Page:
In the world that we live in today, it has become the norm to share our date of birth on Facebook so our friends can wish us “Happy Birthday”, we post our dogs, holidays and children on Instagram and tweet about our thoughts on twitter. Because this has become normality, we forget to sometimes sit back and think about exactly who can access this information. Often we can be naive and think its just our friends that are the audience but in reality, friends of friends and total strangers are able to access personal data that we publicly post on social media without batting an eyelid (unless you set up your privacy restrictions but probably 90% of people do not).

The problem with this is that cyber criminals are then able to study your social media to gain insights and information about you which they can use to power criminal activity, such as fraud and phishing attacks.

Watch this video from the Cyber Security Hub to see how some people will “give anything for a cuppa” (but not intentionally).

Well, wasn’t that an eye opener.

If you would like to make the information on your social media accounts less accessible, follow our 3 step rule to becoming more private online.

Our advice is for everyone to re-assess the privacy level of their social media accounts to help stop criminals gaining information such as your date of birth, your address, how many children you have and so on…

So stop posting, stop sharing right now…

Our next step is to look at what you are currently posting and check what information your friends and non-friends are able to gather. Facebook allows you to “view as” someone who isn’t your friend so you are able to easily see what they would be able to see.

Below you can see a two snippets of the “About” section on a Facebook account. You are unable to access contact or basic information, you aren’t able to see what school they attended or where they work which is exactly what we recommend.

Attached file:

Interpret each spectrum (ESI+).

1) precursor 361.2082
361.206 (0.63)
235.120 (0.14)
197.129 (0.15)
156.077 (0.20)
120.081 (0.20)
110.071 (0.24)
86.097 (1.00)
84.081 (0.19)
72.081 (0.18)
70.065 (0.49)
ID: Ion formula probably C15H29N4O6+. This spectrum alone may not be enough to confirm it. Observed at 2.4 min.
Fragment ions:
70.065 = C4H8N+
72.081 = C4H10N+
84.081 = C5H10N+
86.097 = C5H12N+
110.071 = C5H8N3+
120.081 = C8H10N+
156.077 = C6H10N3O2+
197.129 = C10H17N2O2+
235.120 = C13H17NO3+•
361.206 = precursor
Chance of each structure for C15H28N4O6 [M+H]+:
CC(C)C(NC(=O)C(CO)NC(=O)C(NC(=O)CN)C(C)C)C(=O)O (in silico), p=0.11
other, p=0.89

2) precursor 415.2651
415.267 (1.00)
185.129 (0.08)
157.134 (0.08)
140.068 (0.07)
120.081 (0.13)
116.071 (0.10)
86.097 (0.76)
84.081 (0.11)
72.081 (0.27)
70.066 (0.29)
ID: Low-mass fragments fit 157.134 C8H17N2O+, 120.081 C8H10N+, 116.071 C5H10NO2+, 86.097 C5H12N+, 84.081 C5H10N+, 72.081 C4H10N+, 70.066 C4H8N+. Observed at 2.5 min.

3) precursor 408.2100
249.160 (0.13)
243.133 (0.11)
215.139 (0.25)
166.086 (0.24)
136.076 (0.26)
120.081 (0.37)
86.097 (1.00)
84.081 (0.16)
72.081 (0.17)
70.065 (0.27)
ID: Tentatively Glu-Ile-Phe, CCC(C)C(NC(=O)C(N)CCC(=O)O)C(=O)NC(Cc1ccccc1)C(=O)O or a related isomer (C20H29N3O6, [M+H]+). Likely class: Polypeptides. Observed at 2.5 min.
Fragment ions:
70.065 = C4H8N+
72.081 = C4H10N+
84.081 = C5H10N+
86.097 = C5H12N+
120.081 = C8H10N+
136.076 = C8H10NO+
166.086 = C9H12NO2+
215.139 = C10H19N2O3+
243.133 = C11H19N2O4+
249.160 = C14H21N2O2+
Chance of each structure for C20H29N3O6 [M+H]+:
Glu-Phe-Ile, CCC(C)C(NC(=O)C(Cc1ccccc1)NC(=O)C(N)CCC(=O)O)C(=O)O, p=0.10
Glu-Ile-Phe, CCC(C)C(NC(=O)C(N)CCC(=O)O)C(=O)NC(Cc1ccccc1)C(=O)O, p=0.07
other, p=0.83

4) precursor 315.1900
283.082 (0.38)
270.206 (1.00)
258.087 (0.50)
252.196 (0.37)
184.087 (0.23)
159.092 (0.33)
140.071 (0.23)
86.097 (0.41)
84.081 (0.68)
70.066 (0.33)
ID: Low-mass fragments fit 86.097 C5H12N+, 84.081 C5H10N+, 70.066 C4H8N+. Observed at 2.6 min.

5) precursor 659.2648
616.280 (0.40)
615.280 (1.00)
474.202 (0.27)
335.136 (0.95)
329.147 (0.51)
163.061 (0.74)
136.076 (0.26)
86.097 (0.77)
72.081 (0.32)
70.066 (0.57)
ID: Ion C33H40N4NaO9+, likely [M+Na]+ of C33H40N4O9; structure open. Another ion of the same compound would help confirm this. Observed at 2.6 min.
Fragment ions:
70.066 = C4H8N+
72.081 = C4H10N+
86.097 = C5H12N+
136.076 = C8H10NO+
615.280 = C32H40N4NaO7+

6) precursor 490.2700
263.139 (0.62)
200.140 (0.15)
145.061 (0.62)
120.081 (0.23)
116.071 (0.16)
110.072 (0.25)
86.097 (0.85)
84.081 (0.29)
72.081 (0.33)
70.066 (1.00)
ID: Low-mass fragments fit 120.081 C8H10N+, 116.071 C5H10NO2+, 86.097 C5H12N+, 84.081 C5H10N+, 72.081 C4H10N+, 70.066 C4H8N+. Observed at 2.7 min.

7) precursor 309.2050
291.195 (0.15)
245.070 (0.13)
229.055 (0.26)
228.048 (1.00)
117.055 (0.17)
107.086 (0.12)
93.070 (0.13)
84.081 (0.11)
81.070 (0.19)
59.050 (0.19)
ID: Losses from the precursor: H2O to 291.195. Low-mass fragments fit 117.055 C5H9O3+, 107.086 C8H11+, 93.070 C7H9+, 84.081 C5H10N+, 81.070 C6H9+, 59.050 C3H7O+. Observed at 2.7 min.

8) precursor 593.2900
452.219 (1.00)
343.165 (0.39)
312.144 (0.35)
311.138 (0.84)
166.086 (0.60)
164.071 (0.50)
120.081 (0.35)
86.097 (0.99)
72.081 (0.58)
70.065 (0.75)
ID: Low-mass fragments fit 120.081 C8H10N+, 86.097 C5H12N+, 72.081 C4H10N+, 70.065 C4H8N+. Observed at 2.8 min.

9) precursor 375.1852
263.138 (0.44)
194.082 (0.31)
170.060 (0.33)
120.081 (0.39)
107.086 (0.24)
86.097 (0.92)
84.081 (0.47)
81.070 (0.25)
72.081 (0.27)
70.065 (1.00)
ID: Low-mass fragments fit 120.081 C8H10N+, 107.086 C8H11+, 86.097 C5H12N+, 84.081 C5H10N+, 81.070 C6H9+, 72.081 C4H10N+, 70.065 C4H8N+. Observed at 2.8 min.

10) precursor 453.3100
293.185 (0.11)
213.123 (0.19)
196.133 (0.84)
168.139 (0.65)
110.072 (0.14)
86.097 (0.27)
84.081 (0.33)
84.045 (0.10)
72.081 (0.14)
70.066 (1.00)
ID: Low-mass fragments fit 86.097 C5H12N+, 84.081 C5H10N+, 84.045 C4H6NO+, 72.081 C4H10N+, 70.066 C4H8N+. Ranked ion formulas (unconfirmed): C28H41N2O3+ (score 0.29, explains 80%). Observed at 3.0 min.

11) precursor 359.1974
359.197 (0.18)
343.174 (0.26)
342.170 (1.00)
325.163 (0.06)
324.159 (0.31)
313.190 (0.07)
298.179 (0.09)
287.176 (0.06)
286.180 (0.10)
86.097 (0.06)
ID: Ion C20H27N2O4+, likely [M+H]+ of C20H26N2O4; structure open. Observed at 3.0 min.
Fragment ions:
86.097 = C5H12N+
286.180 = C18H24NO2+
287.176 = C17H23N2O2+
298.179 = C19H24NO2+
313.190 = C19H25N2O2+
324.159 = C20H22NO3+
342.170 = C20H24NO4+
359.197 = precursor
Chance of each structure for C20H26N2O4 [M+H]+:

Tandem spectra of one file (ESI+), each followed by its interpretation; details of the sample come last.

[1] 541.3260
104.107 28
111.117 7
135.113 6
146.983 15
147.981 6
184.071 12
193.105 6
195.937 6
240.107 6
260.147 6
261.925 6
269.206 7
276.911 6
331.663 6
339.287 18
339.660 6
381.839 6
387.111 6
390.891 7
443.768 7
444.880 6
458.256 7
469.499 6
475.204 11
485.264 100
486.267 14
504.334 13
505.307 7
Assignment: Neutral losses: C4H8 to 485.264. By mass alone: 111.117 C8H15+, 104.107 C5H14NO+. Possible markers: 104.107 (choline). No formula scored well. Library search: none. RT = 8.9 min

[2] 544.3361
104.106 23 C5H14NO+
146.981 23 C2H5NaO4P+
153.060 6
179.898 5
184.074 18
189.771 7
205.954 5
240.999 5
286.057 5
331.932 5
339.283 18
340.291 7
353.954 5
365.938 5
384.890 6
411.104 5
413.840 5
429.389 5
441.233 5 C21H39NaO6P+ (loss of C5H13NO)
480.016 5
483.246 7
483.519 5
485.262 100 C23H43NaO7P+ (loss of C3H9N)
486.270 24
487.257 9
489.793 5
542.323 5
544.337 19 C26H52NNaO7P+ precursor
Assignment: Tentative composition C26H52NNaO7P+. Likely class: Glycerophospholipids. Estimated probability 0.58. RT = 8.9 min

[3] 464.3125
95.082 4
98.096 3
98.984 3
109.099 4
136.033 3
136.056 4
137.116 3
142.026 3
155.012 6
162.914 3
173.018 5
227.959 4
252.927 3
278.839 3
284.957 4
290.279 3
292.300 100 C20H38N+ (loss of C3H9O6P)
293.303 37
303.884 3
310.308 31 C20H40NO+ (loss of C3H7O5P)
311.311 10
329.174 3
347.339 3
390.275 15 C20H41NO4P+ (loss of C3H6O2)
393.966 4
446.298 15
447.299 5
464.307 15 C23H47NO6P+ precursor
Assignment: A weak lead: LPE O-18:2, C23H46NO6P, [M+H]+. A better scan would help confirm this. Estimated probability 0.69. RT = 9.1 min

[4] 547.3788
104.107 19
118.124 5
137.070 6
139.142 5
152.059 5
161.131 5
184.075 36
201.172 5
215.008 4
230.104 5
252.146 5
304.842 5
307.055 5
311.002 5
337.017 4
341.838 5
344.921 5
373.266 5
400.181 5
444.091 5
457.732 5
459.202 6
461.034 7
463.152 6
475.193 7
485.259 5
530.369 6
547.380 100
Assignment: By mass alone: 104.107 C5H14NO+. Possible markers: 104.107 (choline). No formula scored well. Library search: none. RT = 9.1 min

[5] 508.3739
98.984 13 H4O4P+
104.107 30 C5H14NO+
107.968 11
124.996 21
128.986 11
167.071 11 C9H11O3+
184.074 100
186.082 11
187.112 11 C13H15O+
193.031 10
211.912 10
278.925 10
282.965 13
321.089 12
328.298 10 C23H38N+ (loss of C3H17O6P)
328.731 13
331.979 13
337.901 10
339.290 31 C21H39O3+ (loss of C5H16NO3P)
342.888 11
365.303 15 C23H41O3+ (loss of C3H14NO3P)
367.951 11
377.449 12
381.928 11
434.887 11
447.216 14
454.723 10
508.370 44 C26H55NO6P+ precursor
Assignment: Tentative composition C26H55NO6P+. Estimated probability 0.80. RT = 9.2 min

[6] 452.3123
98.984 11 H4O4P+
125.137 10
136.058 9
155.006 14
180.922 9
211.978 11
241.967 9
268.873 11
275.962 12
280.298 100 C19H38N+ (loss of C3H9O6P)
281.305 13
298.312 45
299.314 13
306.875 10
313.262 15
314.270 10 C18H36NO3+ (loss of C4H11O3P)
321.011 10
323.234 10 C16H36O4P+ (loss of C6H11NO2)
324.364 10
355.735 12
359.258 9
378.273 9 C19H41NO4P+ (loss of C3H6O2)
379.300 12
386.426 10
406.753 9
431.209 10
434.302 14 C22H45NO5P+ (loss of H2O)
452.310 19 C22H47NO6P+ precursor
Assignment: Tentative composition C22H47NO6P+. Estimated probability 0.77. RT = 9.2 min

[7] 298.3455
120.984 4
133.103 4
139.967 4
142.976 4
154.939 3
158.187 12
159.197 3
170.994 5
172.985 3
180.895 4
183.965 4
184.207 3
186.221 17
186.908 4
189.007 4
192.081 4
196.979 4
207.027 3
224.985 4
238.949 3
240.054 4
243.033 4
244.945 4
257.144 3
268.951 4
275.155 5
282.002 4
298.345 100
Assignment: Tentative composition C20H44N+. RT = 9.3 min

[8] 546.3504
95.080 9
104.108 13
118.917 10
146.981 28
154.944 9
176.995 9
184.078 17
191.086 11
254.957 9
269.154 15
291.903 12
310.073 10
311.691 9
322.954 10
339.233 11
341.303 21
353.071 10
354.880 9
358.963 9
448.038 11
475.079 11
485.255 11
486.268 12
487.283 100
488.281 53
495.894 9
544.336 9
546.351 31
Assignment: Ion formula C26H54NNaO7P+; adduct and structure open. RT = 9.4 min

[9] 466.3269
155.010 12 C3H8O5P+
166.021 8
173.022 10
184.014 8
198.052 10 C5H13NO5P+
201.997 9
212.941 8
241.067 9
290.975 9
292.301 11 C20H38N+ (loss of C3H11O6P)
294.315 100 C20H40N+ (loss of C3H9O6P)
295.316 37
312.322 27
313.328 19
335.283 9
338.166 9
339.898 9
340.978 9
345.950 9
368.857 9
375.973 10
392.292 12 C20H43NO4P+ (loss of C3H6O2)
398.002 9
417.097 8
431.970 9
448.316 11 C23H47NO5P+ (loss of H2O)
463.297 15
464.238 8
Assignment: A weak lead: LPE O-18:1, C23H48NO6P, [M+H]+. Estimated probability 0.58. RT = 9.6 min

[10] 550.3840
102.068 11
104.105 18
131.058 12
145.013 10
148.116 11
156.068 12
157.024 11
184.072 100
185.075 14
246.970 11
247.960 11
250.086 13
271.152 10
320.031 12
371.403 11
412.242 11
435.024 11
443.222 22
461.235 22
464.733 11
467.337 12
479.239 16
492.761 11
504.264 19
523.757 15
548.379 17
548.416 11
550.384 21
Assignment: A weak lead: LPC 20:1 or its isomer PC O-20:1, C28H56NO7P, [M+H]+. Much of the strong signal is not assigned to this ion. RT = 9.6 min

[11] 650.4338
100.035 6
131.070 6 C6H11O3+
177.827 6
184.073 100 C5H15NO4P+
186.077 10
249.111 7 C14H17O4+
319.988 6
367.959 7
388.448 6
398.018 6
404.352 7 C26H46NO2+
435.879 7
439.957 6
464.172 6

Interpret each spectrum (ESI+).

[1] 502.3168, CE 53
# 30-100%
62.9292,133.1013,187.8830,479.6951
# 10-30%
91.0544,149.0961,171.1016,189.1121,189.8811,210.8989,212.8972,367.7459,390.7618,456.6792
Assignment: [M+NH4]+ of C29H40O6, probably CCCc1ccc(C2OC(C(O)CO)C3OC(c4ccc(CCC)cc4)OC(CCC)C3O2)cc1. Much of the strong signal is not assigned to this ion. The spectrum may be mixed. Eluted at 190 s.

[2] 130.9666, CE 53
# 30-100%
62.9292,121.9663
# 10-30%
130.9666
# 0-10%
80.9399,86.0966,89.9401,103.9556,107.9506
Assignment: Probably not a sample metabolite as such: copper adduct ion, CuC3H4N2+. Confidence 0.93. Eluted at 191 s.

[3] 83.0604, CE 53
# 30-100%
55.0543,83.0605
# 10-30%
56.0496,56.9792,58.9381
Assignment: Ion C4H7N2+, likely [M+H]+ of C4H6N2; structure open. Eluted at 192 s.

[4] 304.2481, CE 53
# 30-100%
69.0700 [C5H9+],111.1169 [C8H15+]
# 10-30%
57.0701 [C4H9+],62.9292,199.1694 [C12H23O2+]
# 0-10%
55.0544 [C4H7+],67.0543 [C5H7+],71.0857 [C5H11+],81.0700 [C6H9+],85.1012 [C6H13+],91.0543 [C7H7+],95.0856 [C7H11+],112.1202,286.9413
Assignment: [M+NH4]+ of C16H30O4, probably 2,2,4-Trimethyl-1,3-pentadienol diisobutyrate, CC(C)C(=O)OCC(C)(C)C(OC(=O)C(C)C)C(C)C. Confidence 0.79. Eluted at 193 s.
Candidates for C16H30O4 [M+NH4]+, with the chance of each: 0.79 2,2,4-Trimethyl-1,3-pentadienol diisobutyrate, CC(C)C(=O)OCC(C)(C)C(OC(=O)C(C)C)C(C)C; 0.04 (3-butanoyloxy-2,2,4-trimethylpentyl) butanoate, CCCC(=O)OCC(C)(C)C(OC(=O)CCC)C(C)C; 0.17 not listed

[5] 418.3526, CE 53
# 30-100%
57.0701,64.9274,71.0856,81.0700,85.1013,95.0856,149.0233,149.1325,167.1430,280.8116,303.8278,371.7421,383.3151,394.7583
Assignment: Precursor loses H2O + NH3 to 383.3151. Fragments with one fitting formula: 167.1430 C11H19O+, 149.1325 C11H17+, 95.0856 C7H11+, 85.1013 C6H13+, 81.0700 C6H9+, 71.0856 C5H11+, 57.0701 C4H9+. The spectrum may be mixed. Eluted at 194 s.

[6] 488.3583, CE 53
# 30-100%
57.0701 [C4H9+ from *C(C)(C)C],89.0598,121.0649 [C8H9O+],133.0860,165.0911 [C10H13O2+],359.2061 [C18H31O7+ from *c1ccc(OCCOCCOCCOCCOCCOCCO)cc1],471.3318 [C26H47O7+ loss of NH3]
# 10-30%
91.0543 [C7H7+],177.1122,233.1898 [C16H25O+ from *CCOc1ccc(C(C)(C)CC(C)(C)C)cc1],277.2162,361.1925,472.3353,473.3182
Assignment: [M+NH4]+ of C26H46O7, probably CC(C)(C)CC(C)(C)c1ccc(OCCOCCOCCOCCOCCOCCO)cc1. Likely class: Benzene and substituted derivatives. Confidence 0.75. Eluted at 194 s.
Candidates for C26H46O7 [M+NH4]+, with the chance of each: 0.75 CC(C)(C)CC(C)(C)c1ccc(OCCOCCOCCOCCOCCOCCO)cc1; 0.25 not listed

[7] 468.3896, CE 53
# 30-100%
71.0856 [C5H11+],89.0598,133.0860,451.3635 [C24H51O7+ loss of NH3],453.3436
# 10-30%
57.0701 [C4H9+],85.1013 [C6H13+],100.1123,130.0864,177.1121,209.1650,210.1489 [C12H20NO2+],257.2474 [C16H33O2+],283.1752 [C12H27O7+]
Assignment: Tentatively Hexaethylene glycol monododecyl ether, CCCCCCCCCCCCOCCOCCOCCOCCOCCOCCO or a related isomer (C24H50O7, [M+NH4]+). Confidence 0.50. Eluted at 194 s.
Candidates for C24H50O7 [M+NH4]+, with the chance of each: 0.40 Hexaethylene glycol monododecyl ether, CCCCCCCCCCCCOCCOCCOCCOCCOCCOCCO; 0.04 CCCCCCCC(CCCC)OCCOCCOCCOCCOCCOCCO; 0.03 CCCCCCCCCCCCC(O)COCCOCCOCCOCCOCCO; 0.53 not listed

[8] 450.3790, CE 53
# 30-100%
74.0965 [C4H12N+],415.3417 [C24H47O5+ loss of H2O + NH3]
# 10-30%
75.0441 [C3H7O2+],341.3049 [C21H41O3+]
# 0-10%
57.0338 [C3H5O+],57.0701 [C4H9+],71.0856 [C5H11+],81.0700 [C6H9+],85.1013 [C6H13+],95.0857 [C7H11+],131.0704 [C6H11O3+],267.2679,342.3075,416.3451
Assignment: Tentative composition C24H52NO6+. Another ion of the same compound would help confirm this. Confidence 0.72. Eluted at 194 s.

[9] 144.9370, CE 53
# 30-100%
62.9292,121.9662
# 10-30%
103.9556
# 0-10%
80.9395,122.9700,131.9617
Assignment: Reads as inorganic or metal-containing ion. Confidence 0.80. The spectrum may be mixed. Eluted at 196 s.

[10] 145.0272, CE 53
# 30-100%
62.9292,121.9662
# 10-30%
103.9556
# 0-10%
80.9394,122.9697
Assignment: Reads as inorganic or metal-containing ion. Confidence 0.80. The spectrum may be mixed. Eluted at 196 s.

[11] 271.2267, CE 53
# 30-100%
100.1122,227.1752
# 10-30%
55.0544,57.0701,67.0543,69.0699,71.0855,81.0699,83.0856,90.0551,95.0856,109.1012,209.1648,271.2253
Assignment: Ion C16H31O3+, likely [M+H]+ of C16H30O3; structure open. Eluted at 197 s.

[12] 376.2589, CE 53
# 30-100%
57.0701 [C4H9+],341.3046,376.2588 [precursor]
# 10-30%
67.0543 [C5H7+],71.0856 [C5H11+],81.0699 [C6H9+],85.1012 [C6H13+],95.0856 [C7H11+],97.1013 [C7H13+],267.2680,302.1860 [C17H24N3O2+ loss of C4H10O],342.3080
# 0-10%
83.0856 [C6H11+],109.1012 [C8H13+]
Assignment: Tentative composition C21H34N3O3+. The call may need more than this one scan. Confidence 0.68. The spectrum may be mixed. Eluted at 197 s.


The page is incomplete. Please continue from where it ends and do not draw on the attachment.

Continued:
We would recommend that you do not share personal details online and also go to the “settings” section of your social media accounts and restrict your photos, posts and personal information to just your friends or even delete some of this information.

Lastly, it is advised that you are more selective when it comes to posting online and maybe cut down the amount of personal information you post.

Moving on from the information you post, it is also scary to think that the personal information you give to your bank, supermarkets and various other organisations can also be leaked, whether that’s by accident or because organisations are not following protocol.

A researcher trialled this by contacting various companies in an experiment to see what sort of information he could gain about his fiancee.

He managed to gain:

  • Details of his partners overnight stays from a UK hotel company.
  • Records of the journeys she had taken over a seven year period from 2 UK rail companies.
  • High school grades, her mother maiden name and the results of a criminal check from a US-based educational company.

The alerting problem with this is that, what if this person was impersonating your fiancee and was able to gain the above. Handing over this information is against GDPR regulations and hopefully publicising stories like this will alert organisations to better train their staff.

If you would like to know more about this story, please read the full bbc article here.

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